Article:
Lo and behold, I even listed them in the order of the least to the most useful. Mysticism and rhetoric are poor ways to attain knowledge, and more than likely any “knowledge” that comes out of those are going to be based on bad reasoning. Therefore we can't call those "knowledge". From a mystical standpoint, one might have the same conviction that their beliefs are true, but it could easily be shown to be false empirically.

I haven’t rejected god, only the specific claims on god made by religion. I really don’t know if there’s a god or not. I’d imagine that given enough intelligence, it would be possible for a machine to be moral. Political freedom is definitely part of flourishing of conscious beings.

Dennis said: “The connection is simple. They are all irrational.”

I understand that’s what you were saying before, but how would you justify that claim?

Dennis said, “… neuroanatomy and psychology can both provide useful information within any moral system. Neither field provides a scientific basis for the original choice which moral system we choose, if we choose any, but they are useful within whatever system we choose.”

You keep coming back to this idea that moral systems are chosen, and this is what tells me that you are actually a relativist when it comes to morality.

All philosophical moral systems, even your moral relativism, have as their goal to bring the maximum human flourishing to its participants. The only thing I’m saying is that when we acknowledge that we are all participants of morality, then the biases inherent in religious dogmas, or political philosophies, cease to be useful. They become subjective, not objective.

Dennis said, “Do you recognize that each of these philosophical systems have their own unique moral codes? The Communists have killed 100,000,000 people so far in order to establish their philosophy. In my mind, this has completely discredited this philosophy.”

You keep on sticking to this point as if it means anything. Who cares about “each philosophy”? Who cares about their “unique moral codes”?

When you cite the millions of people who died at the hands of each philosophy as a reason to reject it, do you realize that by this same logic you would have to reject Christianity? That’s great, because I reject Christianity and Communism, too. But there are good things that we can take from these failed philosophies, regardless of how many people died at the hands of their most fanatic followers.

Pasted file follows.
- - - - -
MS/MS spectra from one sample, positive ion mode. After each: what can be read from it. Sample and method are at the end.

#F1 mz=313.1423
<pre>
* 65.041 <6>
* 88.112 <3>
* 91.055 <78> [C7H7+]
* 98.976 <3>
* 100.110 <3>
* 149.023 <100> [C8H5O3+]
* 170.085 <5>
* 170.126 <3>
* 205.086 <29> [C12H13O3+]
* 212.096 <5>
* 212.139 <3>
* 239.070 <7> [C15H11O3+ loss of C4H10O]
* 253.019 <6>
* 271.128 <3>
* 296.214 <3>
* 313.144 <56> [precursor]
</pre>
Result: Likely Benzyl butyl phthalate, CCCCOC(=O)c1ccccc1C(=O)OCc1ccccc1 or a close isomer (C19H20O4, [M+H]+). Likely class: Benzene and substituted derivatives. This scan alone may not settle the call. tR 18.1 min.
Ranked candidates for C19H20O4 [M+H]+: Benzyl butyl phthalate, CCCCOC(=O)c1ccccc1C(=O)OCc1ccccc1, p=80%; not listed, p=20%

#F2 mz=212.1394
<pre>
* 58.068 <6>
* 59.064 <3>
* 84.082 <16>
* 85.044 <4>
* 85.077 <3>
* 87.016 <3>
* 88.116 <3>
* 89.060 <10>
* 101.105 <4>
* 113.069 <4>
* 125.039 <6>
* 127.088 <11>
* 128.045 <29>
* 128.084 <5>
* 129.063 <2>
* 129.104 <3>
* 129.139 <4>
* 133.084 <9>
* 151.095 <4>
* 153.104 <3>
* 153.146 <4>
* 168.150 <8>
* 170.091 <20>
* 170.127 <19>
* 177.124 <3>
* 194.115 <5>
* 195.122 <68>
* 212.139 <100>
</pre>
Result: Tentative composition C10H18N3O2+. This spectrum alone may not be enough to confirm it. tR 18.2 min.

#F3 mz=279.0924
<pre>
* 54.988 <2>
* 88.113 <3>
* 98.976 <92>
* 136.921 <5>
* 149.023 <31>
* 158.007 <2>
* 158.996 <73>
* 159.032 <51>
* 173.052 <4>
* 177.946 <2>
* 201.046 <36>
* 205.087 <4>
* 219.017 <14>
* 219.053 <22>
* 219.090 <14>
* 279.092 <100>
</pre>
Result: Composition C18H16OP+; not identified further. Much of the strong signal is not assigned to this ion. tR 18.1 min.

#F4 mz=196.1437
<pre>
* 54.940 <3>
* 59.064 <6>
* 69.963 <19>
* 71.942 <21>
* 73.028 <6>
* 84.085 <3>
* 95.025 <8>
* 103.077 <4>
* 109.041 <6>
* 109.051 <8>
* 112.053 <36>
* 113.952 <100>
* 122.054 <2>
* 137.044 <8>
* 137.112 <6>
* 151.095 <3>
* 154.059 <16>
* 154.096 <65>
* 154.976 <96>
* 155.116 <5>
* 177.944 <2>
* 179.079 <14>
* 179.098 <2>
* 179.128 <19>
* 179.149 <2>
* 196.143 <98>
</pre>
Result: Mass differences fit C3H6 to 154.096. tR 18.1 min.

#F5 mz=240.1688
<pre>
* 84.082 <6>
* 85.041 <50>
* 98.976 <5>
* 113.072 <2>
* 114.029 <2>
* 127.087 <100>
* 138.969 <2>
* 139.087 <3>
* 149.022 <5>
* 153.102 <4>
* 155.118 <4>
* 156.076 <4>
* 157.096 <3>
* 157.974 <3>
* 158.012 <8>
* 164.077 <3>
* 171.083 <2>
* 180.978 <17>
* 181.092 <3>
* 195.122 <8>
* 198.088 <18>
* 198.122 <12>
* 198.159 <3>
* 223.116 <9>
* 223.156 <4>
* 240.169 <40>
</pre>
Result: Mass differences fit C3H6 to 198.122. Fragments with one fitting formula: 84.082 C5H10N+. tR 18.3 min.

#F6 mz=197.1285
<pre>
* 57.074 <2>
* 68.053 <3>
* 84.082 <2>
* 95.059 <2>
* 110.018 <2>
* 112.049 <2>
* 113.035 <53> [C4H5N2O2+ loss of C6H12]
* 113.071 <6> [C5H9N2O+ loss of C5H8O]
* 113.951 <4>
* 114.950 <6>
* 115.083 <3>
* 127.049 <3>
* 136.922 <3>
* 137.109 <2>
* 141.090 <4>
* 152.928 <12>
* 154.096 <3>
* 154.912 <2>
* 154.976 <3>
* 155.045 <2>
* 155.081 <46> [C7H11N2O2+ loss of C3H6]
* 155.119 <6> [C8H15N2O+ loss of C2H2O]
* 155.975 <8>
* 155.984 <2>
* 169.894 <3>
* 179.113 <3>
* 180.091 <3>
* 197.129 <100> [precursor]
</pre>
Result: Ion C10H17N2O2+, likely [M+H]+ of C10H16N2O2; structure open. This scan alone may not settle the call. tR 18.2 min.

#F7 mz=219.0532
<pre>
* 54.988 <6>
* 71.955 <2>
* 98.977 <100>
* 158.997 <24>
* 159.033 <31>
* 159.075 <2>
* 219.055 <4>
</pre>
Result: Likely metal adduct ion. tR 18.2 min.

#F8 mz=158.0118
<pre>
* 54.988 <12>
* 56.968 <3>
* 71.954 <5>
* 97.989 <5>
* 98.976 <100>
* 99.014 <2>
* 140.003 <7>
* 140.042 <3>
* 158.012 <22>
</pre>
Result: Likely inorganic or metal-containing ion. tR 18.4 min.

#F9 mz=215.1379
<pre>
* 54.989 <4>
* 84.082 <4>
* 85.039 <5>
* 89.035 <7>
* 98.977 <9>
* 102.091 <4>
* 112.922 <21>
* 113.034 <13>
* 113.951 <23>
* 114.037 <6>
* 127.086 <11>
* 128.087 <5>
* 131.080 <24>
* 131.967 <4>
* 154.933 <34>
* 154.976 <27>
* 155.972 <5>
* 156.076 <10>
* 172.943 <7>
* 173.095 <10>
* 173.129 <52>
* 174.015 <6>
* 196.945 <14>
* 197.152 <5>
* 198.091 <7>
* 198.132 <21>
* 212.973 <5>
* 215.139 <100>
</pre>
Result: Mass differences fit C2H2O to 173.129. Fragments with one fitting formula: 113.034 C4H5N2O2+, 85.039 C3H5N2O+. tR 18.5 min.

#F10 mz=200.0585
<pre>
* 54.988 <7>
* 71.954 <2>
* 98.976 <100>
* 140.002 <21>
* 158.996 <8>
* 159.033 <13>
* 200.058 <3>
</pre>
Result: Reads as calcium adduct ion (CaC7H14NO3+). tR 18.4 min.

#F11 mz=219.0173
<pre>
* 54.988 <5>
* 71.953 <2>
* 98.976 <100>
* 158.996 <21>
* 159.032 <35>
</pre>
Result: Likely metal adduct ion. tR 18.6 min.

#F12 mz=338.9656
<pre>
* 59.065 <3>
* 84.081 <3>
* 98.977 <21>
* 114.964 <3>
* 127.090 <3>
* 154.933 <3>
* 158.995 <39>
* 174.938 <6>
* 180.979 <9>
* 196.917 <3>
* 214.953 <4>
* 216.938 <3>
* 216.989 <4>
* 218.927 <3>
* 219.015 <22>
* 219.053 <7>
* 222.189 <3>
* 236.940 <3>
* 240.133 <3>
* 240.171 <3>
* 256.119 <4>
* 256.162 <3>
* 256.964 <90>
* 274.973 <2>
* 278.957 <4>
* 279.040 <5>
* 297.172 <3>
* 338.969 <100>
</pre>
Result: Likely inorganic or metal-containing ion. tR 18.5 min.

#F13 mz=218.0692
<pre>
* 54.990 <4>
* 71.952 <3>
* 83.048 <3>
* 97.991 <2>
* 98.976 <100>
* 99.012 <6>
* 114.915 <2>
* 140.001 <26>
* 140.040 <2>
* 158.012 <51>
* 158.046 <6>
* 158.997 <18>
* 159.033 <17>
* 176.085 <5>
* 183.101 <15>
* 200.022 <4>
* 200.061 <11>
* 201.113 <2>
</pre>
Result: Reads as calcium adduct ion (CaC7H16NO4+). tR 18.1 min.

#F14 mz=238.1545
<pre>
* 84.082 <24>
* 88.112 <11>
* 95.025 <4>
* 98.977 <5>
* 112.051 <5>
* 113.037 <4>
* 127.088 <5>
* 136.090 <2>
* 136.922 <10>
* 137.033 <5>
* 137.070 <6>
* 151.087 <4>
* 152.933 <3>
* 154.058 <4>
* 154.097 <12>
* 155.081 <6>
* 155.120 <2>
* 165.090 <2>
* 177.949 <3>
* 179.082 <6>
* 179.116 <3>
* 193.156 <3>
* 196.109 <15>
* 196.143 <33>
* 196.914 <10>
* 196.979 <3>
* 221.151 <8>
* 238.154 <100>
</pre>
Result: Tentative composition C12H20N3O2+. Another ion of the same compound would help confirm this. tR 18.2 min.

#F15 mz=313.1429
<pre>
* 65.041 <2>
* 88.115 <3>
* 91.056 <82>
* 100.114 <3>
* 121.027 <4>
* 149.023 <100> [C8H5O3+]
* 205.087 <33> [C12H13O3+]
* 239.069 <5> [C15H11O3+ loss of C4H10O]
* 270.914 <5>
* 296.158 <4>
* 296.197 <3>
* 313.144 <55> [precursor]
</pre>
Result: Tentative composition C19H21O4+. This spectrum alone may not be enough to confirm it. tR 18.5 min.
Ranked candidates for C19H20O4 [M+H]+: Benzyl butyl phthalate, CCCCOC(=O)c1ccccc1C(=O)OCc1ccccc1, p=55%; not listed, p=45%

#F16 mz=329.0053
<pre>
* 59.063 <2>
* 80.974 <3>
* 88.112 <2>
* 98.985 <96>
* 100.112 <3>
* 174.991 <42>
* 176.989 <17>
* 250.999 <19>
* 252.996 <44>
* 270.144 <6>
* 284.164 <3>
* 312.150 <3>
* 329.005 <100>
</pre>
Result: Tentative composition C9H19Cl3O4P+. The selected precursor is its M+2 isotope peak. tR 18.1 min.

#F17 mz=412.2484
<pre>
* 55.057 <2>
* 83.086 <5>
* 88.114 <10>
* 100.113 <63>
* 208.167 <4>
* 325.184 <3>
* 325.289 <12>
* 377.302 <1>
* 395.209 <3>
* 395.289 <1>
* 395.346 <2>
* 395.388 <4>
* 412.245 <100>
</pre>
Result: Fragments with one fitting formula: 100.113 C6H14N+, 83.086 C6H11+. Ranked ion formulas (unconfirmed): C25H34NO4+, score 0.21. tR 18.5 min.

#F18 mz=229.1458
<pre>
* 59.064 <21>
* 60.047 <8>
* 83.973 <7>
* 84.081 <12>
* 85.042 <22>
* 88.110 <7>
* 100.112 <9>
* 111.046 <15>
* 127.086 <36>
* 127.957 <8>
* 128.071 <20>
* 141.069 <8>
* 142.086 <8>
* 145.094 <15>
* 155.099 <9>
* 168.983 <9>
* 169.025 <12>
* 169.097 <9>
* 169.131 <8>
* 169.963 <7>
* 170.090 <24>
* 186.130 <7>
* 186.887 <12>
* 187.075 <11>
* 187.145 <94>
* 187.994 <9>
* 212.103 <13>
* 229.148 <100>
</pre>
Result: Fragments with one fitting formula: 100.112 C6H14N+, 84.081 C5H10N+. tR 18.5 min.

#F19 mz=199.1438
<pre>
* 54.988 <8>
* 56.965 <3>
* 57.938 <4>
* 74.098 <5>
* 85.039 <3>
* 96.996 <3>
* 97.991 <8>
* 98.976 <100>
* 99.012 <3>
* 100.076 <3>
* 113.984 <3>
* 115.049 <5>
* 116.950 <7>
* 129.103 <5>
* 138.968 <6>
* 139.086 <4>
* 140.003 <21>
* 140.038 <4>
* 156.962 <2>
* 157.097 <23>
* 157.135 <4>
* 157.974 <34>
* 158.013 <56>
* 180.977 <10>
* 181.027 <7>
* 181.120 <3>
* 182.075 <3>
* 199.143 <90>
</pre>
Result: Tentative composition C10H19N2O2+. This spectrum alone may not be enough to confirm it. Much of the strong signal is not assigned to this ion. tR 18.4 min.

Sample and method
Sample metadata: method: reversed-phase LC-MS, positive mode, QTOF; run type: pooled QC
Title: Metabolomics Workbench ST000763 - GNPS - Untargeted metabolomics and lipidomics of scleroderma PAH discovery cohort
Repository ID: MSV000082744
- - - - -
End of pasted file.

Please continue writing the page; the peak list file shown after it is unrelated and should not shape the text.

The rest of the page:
Dennis said, “For the individual, the reason we cut off his head is irrelevant. Under all circumstances, cutting off someone's head "does not equate human flourishing" for the one who has lost his head. Until you clarify your ideas further, your standard (human flourishing) is not applicable to individual situations.”

You know what I’m talking about. We don’t even have to get into deep discussion about it. Cutting people’s heads off because a holy book says so is immoral.

Dennis said, “You just stated political philosophy. I like it.”

Fine, if it is a political philosophy then its core message is to take the good stuff from past philosophies and apply it to the future.

Anonymous said...

After posting I realized I missed a point which needs to be addressed. I hope I haven't missed anything else which needs to be addressed.

Andrew said:
"Human flourishing is the umbrella to those other 'criteria' you speak of - those were specific examples. Do you honestly think that 'good social relationships' ISN'T a part of human flourishing?"

The answer to your question is, no. I agree that in general good human relationships are a part of human flourishing. Do I think it is immoral to have stormy social relationships is immoral. Again, No. As I demonstrated, there are times when the moral pershon must take a stand, even when it causes bad human relationships.

If I understand your argument, you are arguing that the foundation of morality is anything which causes "human flourishing". From this axiom, you appear to derive the theorm that good social relationships are a moral necessity. Am I correct?

If so, it would be very enlightening if you would address my counter examples. If you belong to a tribe which rapes women from neighboring tribes, is it immoral to protest, even if it leads to bad social relationships? If it is moral, then it appears that either your axiom is not a genuine moral axiom, or else good social relationships are not a necessary theorem derived from your axiom.

Let me repeat a paragraph from one of my previous posts.